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Wholesale Broker Assists Used RV Market

April 7, 2009 by · Leave a Comment 

The Internet is changing the wholesale, as well as the retail, side of the RV business. And, in doing so, it’s providing RV wholesalers/ brokers like Jerry Lefevre more opportunity to capitalize on the growing number of RV owners anxious to turn their units into cash.

Lefevre, a veteran RV wholesaler and former dealer, launched his www.getabidnow.com in late March, as a site for RV owners and dealers after seeing the growing demand to bid used units.

“It’s the economy, ” says Lefevre,  owner of Naples, Fla.-based JDL Buyer Services Inc. “Whether they’re scared of what’s to come or have an inability to pay for what they’ve got, or getting rid of toys or struggling to make house payments or moving – people need to turn things into cash.

“I really noticed a change in the last six to eight months,” says Lefevre. “So many RV owners calling dealers and asking, ‘Will you buy my motorhome?’ Most dealers have tightened up the reigns (on their RV purchases) and are referring more of these inquiries to people like myself. As I started getting more calls, I thought, ‘Why not get a website and refer everybody to it'”?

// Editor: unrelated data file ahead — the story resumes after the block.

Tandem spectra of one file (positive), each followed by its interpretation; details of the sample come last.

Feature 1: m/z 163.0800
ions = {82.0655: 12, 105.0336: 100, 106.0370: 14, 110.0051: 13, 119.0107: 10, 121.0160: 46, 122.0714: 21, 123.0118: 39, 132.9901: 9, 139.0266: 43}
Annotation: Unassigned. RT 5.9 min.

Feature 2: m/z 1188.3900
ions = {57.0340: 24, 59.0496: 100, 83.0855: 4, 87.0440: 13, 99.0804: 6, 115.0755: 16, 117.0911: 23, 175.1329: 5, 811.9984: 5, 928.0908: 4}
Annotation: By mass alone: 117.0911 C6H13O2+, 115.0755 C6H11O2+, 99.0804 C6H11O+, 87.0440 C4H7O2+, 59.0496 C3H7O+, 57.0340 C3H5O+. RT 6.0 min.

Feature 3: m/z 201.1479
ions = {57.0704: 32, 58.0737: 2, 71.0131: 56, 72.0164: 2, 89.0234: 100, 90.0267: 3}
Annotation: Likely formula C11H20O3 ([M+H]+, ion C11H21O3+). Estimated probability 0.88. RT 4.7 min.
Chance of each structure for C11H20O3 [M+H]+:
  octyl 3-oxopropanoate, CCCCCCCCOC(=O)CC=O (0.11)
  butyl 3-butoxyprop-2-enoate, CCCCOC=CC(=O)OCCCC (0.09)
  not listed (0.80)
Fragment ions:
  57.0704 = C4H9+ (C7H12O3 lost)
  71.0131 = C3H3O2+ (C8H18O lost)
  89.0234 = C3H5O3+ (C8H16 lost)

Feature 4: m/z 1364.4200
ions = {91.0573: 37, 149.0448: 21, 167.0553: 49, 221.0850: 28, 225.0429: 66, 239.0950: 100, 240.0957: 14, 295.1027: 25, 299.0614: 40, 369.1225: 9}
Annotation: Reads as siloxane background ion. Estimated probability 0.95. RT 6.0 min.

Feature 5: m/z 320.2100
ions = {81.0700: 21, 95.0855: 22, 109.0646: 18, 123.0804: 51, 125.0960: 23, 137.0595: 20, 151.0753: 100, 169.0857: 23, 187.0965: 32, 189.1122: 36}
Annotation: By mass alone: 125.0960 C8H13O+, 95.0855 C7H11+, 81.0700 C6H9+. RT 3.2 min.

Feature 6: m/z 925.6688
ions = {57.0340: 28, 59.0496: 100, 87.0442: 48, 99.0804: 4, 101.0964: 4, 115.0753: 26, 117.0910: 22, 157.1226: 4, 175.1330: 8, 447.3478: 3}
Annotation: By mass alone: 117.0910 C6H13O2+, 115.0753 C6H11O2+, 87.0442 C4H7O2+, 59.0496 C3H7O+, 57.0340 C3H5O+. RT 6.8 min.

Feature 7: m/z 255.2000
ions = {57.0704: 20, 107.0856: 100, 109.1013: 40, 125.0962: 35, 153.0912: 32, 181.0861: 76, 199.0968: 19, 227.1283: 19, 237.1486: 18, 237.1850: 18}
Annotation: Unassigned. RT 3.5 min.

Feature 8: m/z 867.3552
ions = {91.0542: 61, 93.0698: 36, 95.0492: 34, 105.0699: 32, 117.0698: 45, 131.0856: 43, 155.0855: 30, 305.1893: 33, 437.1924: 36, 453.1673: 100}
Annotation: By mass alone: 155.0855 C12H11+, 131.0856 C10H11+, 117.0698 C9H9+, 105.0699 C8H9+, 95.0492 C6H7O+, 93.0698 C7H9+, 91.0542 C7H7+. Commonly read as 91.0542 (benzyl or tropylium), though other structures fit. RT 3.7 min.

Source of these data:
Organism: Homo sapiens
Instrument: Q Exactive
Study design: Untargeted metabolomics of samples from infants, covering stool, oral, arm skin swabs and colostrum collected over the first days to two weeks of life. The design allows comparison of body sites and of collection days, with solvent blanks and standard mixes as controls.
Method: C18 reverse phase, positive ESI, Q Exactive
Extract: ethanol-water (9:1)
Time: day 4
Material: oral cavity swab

There’s nothing typical in the kind of units he’s handling. The first week of April saw him arranging bids on 2000, 2006 and 2009 model Class As, mid to late ’90s Class Cs and a fifth-wheel. “I’ve also handle high-end Prevost buses, and those are normally pretty wealthy owners,” Lefevre adds

He has about 30 RV dealers he works with in states like Texas, Arizona, California, Washington and Colorado.

 He’s been promoting his website through dealer e-mails; and, in addition to getting customer referrals from dealers, also picks up customers from want ads, E-bay and local newspapers.

 After an RV owner submits a bid request and he has obtained all the required information, he forwards the information to those dealers most likely to be interested. “I talk to these dealers regularly so I know who is looking for what. If a dealer’s looking for a 2-year-old diesel, I won’t waste his time forwarding information about a 5-year-old gas engine unit,” Lefevre says.

The dealer(s) then indicate what they’re willing to pay, subject to inspection, and the highest bid gets submitted to the RV owner, who has seven to 10 days to respond to the offer. Lefevre works off a buyer’s fee, which typically averages about $500.

With business on the upswing, Lefevre also buys boats, aircraft — “anything of value,” as he puts it.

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